Mesh is not so much a technology as a topology. It uses all the devices in the system as transceivers, a combined transmitter and receiver. Each device also intelligently routes messages to its neighbours. All messages are acknowledged and if a message fails to reach its destination the devices will automatically re-route via an alternative path. In this way, interference and physical obstructions are automatically bypassed by the mesh. Propagation of the signal is in a series of small hops, from device to device. This helps lower power requirements and conserve battery life. The co-operation of devices to relay messages gives the mesh system its self-healing property and combined with other sophisticated RF techniques gives this type of approach unrivalled resilience. It can also be optimised to suit the differing and demanding requirements of a specific control application.

Let us take an example of a typical speculative build office building.

During design, the likelihood is that the occupier’s requirements for HVAC control will not be known. Therefore a normal or best guess arrangement for the sensors and controls will be taken. With a wired system, the required cable management is installed, walls channelled, cables laid, devices fitted, system commissioned and décor finished. Once the occupier moves in the offices are rearranged. It is inevitable that during the partitioning process sensors will be removed, the cable plastered over and control goes out the window. During re-commissioning the loss of sensor is noted, the cable traced and re-installed. The client then discovers that the HVAC system is not as controllable as they require and additional sensors need to be fitted. Cabling needs to be run from the base station. Hopefully, this will be an easy task. Realistically, the work will need to be undertaken out of hours to minimise disruption, cables run in partitioning, perhaps new cable management, and likely making good. A few months later more cellular offices are erected. This could mean re-siting ventilation grills and the associated controls. The process begins again.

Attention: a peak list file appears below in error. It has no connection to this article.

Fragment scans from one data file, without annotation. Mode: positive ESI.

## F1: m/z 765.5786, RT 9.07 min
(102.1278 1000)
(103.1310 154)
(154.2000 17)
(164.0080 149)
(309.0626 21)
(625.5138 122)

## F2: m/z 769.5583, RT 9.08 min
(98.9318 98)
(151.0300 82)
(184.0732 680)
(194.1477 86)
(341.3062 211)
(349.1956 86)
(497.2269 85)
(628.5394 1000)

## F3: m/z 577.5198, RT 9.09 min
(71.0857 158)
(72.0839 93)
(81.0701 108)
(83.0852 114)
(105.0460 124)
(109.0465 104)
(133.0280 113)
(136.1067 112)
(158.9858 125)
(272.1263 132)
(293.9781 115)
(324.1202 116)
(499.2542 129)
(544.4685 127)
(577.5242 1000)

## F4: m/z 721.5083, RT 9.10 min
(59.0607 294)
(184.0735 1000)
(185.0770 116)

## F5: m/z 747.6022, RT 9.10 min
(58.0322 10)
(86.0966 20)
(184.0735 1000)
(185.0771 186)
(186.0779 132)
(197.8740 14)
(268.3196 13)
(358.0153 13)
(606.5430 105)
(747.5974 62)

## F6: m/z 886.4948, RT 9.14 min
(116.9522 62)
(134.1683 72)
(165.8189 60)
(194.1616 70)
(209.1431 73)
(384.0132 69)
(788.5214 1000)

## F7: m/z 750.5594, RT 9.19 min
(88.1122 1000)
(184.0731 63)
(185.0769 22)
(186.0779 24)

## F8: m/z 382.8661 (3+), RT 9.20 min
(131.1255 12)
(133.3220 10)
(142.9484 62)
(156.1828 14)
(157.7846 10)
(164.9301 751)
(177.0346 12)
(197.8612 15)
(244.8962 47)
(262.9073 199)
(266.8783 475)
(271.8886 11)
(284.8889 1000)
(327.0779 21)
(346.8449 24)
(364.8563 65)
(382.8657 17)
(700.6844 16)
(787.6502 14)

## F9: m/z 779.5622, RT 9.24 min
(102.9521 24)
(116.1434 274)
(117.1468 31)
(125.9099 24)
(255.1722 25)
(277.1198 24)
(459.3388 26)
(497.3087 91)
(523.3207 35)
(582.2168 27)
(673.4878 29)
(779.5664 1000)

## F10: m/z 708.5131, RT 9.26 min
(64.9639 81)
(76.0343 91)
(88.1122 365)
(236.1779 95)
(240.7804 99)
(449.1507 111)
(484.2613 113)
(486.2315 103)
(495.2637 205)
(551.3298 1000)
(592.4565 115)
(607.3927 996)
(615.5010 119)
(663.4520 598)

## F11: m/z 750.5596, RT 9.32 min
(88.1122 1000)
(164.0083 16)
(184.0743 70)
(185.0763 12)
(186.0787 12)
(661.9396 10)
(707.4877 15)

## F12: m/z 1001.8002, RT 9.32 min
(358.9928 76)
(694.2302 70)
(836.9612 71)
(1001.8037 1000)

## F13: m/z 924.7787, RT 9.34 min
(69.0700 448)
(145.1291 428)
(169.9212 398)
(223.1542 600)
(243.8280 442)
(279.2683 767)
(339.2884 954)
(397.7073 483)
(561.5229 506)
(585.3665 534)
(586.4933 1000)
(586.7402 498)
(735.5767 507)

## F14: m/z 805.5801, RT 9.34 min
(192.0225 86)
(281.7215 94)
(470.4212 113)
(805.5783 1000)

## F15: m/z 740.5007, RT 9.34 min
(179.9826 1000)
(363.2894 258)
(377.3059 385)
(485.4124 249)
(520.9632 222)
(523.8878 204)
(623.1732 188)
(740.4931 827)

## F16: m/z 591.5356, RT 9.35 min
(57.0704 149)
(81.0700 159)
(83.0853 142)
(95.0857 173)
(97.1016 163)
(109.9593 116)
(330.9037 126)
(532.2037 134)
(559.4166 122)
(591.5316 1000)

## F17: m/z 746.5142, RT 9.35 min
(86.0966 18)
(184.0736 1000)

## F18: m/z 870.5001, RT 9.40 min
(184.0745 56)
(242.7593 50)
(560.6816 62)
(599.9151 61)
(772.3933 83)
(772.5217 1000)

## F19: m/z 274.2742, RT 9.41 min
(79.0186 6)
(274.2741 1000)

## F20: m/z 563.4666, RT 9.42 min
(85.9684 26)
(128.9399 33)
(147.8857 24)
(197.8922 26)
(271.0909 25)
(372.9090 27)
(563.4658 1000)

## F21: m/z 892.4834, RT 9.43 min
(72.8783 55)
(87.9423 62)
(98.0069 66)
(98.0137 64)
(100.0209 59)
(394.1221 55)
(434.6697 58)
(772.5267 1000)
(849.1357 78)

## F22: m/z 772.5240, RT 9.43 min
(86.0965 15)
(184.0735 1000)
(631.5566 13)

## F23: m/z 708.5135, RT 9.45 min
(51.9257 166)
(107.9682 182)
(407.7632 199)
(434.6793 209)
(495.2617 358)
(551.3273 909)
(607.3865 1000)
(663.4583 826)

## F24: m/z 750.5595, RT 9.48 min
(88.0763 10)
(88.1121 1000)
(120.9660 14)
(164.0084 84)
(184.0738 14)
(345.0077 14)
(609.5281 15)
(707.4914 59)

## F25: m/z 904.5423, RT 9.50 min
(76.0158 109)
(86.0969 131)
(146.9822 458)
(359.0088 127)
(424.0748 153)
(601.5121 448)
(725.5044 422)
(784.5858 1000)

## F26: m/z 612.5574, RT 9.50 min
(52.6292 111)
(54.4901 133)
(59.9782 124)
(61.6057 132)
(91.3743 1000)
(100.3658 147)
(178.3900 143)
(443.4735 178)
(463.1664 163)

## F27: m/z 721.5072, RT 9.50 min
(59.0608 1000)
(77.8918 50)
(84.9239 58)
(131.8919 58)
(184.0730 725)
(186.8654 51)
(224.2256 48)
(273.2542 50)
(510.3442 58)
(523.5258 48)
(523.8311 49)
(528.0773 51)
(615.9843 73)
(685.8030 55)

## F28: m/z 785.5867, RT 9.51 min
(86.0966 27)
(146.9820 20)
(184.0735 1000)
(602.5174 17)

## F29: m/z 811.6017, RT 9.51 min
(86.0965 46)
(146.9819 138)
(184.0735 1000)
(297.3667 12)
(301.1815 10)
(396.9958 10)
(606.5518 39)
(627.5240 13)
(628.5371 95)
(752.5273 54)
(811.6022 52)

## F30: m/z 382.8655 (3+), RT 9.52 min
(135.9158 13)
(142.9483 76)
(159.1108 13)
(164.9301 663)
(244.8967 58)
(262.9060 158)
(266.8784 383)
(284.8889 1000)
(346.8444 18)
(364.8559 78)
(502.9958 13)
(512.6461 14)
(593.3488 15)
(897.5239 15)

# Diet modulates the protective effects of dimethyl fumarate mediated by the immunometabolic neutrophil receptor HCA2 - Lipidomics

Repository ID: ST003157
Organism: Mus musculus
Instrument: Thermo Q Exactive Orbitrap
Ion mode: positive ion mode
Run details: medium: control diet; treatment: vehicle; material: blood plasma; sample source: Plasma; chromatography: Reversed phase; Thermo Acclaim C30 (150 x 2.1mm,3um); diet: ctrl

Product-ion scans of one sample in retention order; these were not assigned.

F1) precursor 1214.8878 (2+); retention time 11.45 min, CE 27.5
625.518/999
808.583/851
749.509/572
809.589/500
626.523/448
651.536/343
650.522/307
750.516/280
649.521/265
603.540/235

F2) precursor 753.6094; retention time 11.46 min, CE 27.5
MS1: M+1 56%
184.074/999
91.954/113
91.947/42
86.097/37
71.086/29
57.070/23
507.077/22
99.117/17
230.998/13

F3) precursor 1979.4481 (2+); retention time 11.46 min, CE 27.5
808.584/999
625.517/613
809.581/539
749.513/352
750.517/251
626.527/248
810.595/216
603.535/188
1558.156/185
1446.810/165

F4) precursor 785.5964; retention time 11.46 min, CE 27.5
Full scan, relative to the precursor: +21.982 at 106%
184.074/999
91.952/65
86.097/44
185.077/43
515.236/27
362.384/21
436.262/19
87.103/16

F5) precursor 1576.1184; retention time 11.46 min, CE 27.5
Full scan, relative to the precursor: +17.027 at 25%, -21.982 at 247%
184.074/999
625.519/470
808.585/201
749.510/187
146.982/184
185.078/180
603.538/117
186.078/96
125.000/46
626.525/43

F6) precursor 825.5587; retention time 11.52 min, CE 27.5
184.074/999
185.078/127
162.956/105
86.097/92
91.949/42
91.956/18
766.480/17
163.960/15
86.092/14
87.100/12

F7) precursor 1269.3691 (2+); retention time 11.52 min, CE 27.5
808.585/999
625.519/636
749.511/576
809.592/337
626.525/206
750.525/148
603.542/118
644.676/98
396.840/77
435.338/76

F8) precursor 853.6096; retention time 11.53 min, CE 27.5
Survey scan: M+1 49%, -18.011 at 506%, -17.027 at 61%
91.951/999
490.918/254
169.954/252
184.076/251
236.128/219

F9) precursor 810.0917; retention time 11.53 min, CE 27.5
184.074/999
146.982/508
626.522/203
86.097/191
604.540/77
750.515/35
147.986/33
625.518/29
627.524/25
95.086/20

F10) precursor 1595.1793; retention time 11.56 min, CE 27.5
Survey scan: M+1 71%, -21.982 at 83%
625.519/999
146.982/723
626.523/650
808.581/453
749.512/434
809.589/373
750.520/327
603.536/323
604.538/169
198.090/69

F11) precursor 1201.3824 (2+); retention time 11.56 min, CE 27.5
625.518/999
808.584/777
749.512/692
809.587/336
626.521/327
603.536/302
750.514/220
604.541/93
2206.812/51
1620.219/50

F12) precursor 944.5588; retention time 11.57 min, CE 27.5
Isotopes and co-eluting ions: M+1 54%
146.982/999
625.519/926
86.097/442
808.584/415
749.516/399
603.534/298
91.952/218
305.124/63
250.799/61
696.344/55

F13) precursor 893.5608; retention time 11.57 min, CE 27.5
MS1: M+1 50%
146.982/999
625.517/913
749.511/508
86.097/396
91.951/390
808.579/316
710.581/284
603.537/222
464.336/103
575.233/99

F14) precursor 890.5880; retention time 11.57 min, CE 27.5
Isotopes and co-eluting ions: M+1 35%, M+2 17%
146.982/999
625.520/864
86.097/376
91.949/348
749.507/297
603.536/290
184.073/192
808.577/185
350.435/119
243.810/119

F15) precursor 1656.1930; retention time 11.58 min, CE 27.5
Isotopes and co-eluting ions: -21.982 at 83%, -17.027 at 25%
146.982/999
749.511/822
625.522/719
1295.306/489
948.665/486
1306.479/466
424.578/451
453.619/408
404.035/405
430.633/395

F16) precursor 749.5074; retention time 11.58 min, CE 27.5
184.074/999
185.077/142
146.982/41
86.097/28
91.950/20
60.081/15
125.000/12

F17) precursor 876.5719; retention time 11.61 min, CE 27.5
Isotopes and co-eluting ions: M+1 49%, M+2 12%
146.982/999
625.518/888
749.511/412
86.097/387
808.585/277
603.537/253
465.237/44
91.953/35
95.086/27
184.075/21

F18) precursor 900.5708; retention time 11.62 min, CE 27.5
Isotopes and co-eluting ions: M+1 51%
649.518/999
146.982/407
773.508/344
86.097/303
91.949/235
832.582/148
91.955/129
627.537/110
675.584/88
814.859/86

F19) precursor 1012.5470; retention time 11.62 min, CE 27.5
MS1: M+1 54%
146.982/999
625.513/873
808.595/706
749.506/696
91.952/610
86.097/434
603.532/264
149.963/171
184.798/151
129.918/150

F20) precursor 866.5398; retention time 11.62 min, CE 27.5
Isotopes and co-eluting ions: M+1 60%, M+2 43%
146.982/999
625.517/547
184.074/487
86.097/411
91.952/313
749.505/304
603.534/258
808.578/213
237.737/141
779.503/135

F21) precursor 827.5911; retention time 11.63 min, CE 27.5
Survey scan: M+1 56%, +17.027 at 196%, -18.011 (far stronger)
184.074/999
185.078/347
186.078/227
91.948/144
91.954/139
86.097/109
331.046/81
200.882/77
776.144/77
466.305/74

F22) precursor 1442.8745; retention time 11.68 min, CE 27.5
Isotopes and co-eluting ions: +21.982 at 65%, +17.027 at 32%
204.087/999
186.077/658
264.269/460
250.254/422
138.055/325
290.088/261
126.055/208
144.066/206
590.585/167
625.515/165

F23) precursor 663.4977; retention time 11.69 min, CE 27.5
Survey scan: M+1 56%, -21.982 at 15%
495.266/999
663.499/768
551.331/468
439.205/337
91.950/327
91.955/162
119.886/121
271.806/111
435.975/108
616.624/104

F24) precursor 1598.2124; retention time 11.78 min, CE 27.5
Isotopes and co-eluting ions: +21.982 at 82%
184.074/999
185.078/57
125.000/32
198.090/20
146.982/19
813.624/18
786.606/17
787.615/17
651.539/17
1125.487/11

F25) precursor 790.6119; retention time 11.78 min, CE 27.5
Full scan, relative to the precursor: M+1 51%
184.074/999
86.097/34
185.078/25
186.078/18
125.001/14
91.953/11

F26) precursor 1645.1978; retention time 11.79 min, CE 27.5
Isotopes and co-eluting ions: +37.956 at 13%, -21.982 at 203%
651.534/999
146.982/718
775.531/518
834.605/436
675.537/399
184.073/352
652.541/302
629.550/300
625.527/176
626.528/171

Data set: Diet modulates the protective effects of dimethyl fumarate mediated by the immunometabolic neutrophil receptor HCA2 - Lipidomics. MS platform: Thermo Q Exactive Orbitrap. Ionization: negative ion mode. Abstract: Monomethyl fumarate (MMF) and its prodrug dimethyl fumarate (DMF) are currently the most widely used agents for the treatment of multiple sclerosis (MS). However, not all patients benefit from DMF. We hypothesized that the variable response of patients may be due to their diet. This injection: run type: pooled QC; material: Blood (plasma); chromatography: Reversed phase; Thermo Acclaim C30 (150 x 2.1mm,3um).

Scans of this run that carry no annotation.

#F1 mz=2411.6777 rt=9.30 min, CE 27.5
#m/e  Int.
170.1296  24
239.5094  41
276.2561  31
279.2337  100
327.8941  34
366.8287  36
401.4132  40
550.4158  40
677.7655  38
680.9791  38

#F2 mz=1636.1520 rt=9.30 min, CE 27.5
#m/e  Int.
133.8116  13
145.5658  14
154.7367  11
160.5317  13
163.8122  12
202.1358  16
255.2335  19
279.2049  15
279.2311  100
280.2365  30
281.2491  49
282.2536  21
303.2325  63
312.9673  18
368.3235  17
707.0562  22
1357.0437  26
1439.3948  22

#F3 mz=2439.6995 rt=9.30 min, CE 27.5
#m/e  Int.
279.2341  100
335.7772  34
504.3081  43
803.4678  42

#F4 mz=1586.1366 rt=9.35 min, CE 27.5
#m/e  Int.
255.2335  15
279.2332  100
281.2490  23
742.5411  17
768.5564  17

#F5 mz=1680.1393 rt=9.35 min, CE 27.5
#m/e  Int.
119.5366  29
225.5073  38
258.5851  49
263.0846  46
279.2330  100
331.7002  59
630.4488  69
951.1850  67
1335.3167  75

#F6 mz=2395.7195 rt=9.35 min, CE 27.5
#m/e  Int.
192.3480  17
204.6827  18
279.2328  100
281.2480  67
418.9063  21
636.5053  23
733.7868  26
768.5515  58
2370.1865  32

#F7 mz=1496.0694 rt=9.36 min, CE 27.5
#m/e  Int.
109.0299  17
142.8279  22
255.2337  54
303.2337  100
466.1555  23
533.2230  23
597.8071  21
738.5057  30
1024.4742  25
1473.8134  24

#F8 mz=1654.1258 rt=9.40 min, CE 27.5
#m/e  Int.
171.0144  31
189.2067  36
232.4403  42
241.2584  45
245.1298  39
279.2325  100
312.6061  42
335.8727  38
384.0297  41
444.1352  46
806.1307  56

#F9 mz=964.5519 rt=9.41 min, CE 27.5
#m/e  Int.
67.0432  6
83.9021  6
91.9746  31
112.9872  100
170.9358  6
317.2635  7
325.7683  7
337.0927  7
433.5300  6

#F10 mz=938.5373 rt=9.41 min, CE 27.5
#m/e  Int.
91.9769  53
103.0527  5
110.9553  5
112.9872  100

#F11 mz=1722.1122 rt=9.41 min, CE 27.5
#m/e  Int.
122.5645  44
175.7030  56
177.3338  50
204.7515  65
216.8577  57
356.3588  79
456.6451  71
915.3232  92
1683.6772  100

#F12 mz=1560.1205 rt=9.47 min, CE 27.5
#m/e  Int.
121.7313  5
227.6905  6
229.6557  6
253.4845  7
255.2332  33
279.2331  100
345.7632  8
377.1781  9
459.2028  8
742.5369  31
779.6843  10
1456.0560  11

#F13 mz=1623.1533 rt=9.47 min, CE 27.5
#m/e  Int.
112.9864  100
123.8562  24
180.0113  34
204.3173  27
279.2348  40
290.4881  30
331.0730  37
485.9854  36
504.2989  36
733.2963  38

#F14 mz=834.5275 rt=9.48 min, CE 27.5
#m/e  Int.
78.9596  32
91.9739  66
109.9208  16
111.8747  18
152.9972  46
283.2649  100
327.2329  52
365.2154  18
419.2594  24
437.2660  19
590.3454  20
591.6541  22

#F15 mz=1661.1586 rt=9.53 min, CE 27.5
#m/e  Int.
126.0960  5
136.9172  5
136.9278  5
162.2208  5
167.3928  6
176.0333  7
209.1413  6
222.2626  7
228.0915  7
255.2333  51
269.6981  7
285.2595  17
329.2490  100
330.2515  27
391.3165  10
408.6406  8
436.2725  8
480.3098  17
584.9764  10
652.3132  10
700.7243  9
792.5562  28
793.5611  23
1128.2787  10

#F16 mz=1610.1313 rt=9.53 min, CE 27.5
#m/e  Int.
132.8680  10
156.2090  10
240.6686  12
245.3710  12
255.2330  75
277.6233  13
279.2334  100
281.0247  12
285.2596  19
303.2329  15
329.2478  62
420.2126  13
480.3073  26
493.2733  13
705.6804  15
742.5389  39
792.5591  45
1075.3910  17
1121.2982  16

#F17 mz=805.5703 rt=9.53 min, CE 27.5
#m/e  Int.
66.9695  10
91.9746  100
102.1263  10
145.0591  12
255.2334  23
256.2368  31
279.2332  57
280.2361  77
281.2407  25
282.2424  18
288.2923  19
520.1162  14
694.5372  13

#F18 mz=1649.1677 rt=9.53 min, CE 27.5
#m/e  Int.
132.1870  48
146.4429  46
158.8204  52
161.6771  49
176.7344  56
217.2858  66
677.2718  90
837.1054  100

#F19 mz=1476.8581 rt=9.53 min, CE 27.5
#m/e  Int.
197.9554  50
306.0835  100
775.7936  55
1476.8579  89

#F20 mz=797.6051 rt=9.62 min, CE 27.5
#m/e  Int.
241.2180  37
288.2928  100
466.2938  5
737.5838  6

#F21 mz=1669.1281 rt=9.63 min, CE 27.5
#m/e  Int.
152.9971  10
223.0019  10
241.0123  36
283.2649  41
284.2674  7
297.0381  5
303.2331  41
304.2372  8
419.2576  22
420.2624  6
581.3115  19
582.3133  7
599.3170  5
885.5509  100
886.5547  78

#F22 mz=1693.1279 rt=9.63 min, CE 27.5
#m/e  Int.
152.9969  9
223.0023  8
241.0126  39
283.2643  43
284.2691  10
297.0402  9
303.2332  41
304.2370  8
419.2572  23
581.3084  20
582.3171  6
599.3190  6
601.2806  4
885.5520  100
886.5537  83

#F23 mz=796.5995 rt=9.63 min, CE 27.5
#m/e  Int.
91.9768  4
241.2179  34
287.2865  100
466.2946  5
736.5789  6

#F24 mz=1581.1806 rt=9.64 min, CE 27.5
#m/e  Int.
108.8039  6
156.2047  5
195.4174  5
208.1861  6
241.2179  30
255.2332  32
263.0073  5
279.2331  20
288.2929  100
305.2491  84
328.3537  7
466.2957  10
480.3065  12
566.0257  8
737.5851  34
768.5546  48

With a wireless system, the sensors can be fitted after decoration but before the occupier moves in. This minimises the likelihood of damage occurring and completely removes the risk of other trades damaging the cabling. The risk of clashing with other trades for the same space is eliminated, reducing wasted site time. Additionally, the sensors can be installed in the right location first time. With no cables dictating their positioning, the sensors can be placed for optimal control, reducing plant running costs. Reconfiguring or enhancing a wireless HVAC system involves no cabling, minimal disruption and is completed in a fraction of the normal time.

The market is demanding HVAC controls that are easier, quicker and more cost effective to install. Currently, most of the cost is in the physical installation of cables and as labour rates increase this will only aggravate the situation. RF systems have the potential to dramatically reduce the cost of installation by completely removing this physical cost. That’s why we believe wireless controls are the way forward. The benefits are hard to ignore for everyone in the distribution chain.